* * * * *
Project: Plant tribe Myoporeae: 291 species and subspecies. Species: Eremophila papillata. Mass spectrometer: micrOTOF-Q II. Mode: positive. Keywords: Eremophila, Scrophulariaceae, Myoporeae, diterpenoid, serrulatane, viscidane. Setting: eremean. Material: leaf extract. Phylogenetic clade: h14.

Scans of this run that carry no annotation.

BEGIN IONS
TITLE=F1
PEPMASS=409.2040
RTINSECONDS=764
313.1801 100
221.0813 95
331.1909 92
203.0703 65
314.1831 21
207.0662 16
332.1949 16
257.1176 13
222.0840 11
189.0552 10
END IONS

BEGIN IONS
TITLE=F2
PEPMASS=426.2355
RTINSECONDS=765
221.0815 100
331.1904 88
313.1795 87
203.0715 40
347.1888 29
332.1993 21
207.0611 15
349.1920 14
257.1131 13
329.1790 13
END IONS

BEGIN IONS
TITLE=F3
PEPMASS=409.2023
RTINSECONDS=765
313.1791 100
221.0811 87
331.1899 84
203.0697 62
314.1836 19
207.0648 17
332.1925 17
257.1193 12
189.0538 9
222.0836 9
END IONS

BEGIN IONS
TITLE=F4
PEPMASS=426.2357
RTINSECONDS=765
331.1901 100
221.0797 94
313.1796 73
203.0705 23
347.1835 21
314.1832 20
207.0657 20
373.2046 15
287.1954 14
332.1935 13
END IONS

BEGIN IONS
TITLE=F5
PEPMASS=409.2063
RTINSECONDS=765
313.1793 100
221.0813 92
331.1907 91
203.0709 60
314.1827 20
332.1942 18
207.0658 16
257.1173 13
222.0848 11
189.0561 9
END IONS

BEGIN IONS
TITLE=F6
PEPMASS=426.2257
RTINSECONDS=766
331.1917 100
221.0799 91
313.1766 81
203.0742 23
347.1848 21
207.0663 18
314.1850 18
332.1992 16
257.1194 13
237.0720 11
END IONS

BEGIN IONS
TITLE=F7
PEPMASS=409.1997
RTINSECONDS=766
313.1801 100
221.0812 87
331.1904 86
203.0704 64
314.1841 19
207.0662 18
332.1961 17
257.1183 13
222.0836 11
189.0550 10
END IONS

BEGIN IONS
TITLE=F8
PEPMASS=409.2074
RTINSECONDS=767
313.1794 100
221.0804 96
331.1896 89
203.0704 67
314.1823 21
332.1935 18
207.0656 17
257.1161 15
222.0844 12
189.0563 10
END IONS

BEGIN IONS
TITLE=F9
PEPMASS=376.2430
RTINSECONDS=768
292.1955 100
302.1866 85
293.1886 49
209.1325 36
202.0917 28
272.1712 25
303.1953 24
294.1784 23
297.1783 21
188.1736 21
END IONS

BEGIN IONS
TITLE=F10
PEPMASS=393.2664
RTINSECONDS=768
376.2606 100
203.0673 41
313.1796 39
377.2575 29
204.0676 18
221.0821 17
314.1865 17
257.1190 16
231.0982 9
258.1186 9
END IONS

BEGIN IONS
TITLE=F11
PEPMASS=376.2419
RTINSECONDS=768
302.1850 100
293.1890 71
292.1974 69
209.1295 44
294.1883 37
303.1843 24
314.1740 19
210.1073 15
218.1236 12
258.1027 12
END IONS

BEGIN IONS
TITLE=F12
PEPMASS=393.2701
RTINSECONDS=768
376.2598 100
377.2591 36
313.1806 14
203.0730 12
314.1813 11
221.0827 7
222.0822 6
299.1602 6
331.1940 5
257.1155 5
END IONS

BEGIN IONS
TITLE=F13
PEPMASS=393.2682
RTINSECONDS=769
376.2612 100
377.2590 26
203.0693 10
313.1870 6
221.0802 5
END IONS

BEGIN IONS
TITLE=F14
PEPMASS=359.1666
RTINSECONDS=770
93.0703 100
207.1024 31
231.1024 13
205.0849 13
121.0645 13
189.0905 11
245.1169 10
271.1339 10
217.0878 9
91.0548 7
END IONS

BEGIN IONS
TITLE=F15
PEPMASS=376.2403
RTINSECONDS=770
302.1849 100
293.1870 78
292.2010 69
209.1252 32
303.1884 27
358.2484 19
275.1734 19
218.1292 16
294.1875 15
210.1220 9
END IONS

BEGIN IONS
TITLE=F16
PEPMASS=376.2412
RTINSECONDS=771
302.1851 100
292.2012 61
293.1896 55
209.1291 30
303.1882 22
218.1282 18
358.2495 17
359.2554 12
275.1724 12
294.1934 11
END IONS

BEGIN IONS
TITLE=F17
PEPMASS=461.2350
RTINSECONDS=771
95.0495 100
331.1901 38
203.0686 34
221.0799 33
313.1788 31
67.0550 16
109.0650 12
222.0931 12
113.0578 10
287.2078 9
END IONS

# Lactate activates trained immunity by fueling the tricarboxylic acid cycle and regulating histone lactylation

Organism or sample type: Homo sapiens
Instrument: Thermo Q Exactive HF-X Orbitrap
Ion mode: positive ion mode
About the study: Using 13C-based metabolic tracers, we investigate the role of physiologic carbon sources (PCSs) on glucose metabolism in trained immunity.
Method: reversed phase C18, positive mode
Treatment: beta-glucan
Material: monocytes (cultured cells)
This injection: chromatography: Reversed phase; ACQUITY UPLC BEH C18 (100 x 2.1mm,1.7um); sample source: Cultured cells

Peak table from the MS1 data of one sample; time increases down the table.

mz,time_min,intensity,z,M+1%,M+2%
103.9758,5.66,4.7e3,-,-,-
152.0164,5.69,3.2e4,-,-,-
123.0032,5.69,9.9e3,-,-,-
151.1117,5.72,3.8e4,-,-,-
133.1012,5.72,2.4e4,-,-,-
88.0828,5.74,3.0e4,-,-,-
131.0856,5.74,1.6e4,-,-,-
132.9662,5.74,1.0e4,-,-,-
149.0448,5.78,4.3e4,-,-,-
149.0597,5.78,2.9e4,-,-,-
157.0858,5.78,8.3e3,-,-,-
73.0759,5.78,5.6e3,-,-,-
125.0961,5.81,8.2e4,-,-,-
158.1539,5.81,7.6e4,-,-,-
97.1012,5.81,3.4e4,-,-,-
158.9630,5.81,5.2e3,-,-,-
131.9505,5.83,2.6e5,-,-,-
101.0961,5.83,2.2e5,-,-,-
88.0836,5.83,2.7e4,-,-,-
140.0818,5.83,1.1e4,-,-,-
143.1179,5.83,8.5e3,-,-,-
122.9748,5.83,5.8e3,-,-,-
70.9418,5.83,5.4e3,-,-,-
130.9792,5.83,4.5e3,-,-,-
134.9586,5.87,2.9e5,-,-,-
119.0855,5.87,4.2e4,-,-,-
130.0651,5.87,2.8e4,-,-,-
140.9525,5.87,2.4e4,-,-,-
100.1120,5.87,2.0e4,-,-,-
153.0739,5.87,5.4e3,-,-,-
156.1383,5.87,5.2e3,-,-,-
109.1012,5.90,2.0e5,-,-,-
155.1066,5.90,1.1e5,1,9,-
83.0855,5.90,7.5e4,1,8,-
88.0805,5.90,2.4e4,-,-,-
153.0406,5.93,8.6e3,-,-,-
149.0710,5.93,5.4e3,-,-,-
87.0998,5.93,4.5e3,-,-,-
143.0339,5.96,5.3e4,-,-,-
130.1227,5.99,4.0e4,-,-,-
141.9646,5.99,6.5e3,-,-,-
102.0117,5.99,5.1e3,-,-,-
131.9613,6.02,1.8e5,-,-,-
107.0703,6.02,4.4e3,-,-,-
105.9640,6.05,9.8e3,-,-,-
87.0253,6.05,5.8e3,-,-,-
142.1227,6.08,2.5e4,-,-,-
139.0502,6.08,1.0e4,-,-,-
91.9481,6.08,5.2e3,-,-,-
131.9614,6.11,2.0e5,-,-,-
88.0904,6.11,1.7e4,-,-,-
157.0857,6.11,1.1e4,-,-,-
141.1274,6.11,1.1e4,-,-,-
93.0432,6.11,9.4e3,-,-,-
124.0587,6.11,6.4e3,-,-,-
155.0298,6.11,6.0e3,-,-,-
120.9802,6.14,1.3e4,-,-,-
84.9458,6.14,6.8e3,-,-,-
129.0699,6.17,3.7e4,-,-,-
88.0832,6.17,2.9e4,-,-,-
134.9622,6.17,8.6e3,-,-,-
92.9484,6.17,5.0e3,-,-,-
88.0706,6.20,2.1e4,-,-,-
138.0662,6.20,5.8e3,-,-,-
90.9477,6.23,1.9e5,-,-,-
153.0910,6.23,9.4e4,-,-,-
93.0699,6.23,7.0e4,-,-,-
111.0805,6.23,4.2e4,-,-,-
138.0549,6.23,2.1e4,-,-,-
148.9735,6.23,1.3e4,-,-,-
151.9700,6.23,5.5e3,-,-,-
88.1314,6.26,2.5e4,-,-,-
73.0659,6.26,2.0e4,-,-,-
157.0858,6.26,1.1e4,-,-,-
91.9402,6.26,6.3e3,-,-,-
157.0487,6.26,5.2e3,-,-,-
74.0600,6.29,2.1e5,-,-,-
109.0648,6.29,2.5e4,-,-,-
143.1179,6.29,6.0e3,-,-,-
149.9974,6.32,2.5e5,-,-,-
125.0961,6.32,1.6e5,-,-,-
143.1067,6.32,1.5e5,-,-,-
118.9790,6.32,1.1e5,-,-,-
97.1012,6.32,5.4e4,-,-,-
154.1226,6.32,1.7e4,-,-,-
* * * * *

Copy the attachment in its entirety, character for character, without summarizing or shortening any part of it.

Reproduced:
Project: Plant tribe Myoporeae: 291 species and subspecies. Species: Eremophila papillata. Mass spectrometer: micrOTOF-Q II. Mode: positive. Keywords: Eremophila, Scrophulariaceae, Myoporeae, diterpenoid, serrulatane, viscidane. Setting: eremean. Material: leaf extract. Phylogenetic clade: h14.

Scans of this run that carry no annotation.

BEGIN IONS
TITLE=F1
PEPMASS=409.2040
RTINSECONDS=764
313.1801 100
221.0813 95
331.1909 92
203.0703 65
314.1831 21
207.0662 16
332.1949 16
257.1176 13
222.0840 11
189.0552 10
END IONS

BEGIN IONS
TITLE=F2
PEPMASS=426.2355
RTINSECONDS=765
221.0815 100
331.1904 88
313.1795 87
203.0715 40
347.1888 29
332.1993 21
207.0611 15
349.1920 14
257.1131 13
329.1790 13
END IONS

BEGIN IONS
TITLE=F3
PEPMASS=409.2023
RTINSECONDS=765
313.1791 100
221.0811 87
331.1899 84
203.0697 62
314.1836 19
207.0648 17
332.1925 17
257.1193 12
189.0538 9
222.0836 9
END IONS

BEGIN IONS
TITLE=F4
PEPMASS=426.2357
RTINSECONDS=765
331.1901 100
221.0797 94
313.1796 73
203.0705 23
347.1835 21
314.1832 20
207.0657 20
373.2046 15
287.1954 14
332.1935 13
END IONS

BEGIN IONS
TITLE=F5
PEPMASS=409.2063
RTINSECONDS=765
313.1793 100
221.0813 92
331.1907 91
203.0709 60
314.1827 20
332.1942 18
207.0658 16
257.1173 13
222.0848 11
189.0561 9
END IONS

BEGIN IONS
TITLE=F6
PEPMASS=426.2257
RTINSECONDS=766
331.1917 100
221.0799 91
313.1766 81
203.0742 23
347.1848 21
207.0663 18
314.1850 18
332.1992 16
257.1194 13
237.0720 11
END IONS

BEGIN IONS
TITLE=F7
PEPMASS=409.1997
RTINSECONDS=766
313.1801 100
221.0812 87
331.1904 86
203.0704 64
314.1841 19
207.0662 18
332.1961 17
257.1183 13
222.0836 11
189.0550 10
END IONS

BEGIN IONS
TITLE=F8
PEPMASS=409.2074
RTINSECONDS=767
313.1794 100
221.0804 96
331.1896 89
203.0704 67
314.1823 21
332.1935 18
207.0656 17
257.1161 15
222.0844 12
189.0563 10
END IONS

BEGIN IONS
TITLE=F9
PEPMASS=376.2430
RTINSECONDS=768
292.1955 100
302.1866 85
293.1886 49
209.1325 36
202.0917 28
272.1712 25
303.1953 24
294.1784 23
297.1783 21
188.1736 21
END IONS

BEGIN IONS
TITLE=F10
PEPMASS=393.2664
RTINSECONDS=768
376.2606 100
203.0673 41
313.1796 39
377.2575 29
204.0676 18
221.0821 17
314.1865 17
257.1190 16
231.0982 9
258.1186 9
END IONS

BEGIN IONS
TITLE=F11
PEPMASS=376.2419
RTINSECONDS=768
302.1850 100
293.1890 71
292.1974 69
209.1295 44
294.1883 37
303.1843 24
314.1740 19
210.1073 15
218.1236 12
258.1027 12
END IONS

BEGIN IONS
TITLE=F12
PEPMASS=393.2701
RTINSECONDS=768
376.2598 100
377.2591 36
313.1806 14
203.0730 12
314.1813 11
221.0827 7
222.0822 6
299.1602 6
331.1940 5
257.1155 5
END IONS

BEGIN IONS
TITLE=F13
PEPMASS=393.2682
RTINSECONDS=769
376.2612 100
377.2590 26
203.0693 10
313.1870 6
221.0802 5
END IONS

BEGIN IONS
TITLE=F14
PEPMASS=359.1666
RTINSECONDS=770
93.0703 100
207.1024 31
231.1024 13
205.0849 13
121.0645 13
189.0905 11
245.1169 10
271.1339 10
217.0878 9
91.0548 7
END IONS

BEGIN IONS
TITLE=F15
PEPMASS=376.2403
RTINSECONDS=770
302.1849 100
293.1870 78
292.2010 69
209.1252 32
303.1884 27
358.2484 19
275.1734 19
218.1292 16
294.1875 15
210.1220 9
END IONS

BEGIN IONS
TITLE=F16
PEPMASS=376.2412
RTINSECONDS=771
302.1851 100
292.2012 61
293.1896 55
209.1291 30
303.1882 22
218.1282 18
358.2495 17
359.2554 12
275.1724 12
294.1934 11
END IONS

BEGIN IONS
TITLE=F17
PEPMASS=461.2350
RTINSECONDS=771
95.0495 100
331.1901 38
203.0686 34
221.0799 33
313.1788 31
67.0550 16
109.0650 12
222.0931 12
113.0578 10
287.2078 9
END IONS

# Lactate activates trained immunity by fueling the tricarboxylic acid cycle and regulating histone lactylation

Organism or sample type: Homo sapiens
Instrument: Thermo Q Exactive HF-X Orbitrap
Ion mode: positive ion mode
About the study: Using 13C-based metabolic tracers, we investigate the role of physiologic carbon sources (PCSs) on glucose metabolism in trained immunity.
Method: reversed phase C18, positive mode
Treatment: beta-glucan
Material: monocytes (cultured cells)
This injection: chromatography: Reversed phase; ACQUITY UPLC BEH C18 (100 x 2.1mm,1.7um); sample source: Cultured cells

Peak table from the MS1 data of one sample; time increases down the table.

mz,time_min,intensity,z,M+1%,M+2%
103.9758,5.66,4.7e3,-,-,-
152.0164,5.69,3.2e4,-,-,-
123.0032,5.69,9.9e3,-,-,-
151.1117,5.72,3.8e4,-,-,-
133.1012,5.72,2.4e4,-,-,-
88.0828,5.74,3.0e4,-,-,-
131.0856,5.74,1.6e4,-,-,-
132.9662,5.74,1.0e4,-,-,-
149.0448,5.78,4.3e4,-,-,-
149.0597,5.78,2.9e4,-,-,-
157.0858,5.78,8.3e3,-,-,-
73.0759,5.78,5.6e3,-,-,-
125.0961,5.81,8.2e4,-,-,-
158.1539,5.81,7.6e4,-,-,-
97.1012,5.81,3.4e4,-,-,-
158.9630,5.81,5.2e3,-,-,-
131.9505,5.83,2.6e5,-,-,-
101.0961,5.83,2.2e5,-,-,-
88.0836,5.83,2.7e4,-,-,-
140.0818,5.83,1.1e4,-,-,-
143.1179,5.83,8.5e3,-,-,-
122.9748,5.83,5.8e3,-,-,-
70.9418,5.83,5.4e3,-,-,-
130.9792,5.83,4.5e3,-,-,-
134.9586,5.87,2.9e5,-,-,-
119.0855,5.87,4.2e4,-,-,-
130.0651,5.87,2.8e4,-,-,-
140.9525,5.87,2.4e4,-,-,-
100.1120,5.87,2.0e4,-,-,-
153.0739,5.87,5.4e3,-,-,-
156.1383,5.87,5.2e3,-,-,-
109.1012,5.90,2.0e5,-,-,-
155.1066,5.90,1.1e5,1,9,-
83.0855,5.90,7.5e4,1,8,-
88.0805,5.90,2.4e4,-,-,-
153.0406,5.93,8.6e3,-,-,-
149.0710,5.93,5.4e3,-,-,-
87.0998,5.93,4.5e3,-,-,-
143.0339,5.96,5.3e4,-,-,-
130.1227,5.99,4.0e4,-,-,-
141.9646,5.99,6.5e3,-,-,-
102.0117,5.99,5.1e3,-,-,-
131.9613,6.02,1.8e5,-,-,-
107.0703,6.02,4.4e3,-,-,-
105.9640,6.05,9.8e3,-,-,-
87.0253,6.05,5.8e3,-,-,-
142.1227,6.08,2.5e4,-,-,-
139.0502,6.08,1.0e4,-,-,-
91.9481,6.08,5.2e3,-,-,-
131.9614,6.11,2.0e5,-,-,-
88.0904,6.11,1.7e4,-,-,-
157.0857,6.11,1.1e4,-,-,-
141.1274,6.11,1.1e4,-,-,-
93.0432,6.11,9.4e3,-,-,-
124.0587,6.11,6.4e3,-,-,-
155.0298,6.11,6.0e3,-,-,-
120.9802,6.14,1.3e4,-,-,-
84.9458,6.14,6.8e3,-,-,-
129.0699,6.17,3.7e4,-,-,-
88.0832,6.17,2.9e4,-,-,-
134.9622,6.17,8.6e3,-,-,-
92.9484,6.17,5.0e3,-,-,-
88.0706,6.20,2.1e4,-,-,-
138.0662,6.20,5.8e3,-,-,-
90.9477,6.23,1.9e5,-,-,-
153.0910,6.23,9.4e4,-,-,-
93.0699,6.23,7.0e4,-,-,-
111.0805,6.23,4.2e4,-,-,-
138.0549,6.23,2.1e4,-,-,-
148.9735,6.23,1.3e4,-,-,-
151.9700,6.23,5.5e3,-,-,-
88.1314,6.26,2.5e4,-,-,-
73.0659,6.26,2.0e4,-,-,-
157.0858,6.26,1.1e4,-,-,-
91.9402,6.26,6.3e3,-,-,-
157.0487,6.26,5.2e3,-,-,-
74.0600,6.29,2.1e5,-,-,-
109.0648,6.29,2.5e4,-,-,-
143.1179,6.29,6.0e3,-,-,-
149.9974,6.32,2.5e5,-,-,-
125.0961,6.32,1.6e5,-,-,-
143.1067,6.32,1.5e5,-,-,-
118.9790,6.32,1.1e5,-,-,-
97.1012,6.32,5.4e4,-,-,-
154.1226,6.32,1.7e4,-,-,-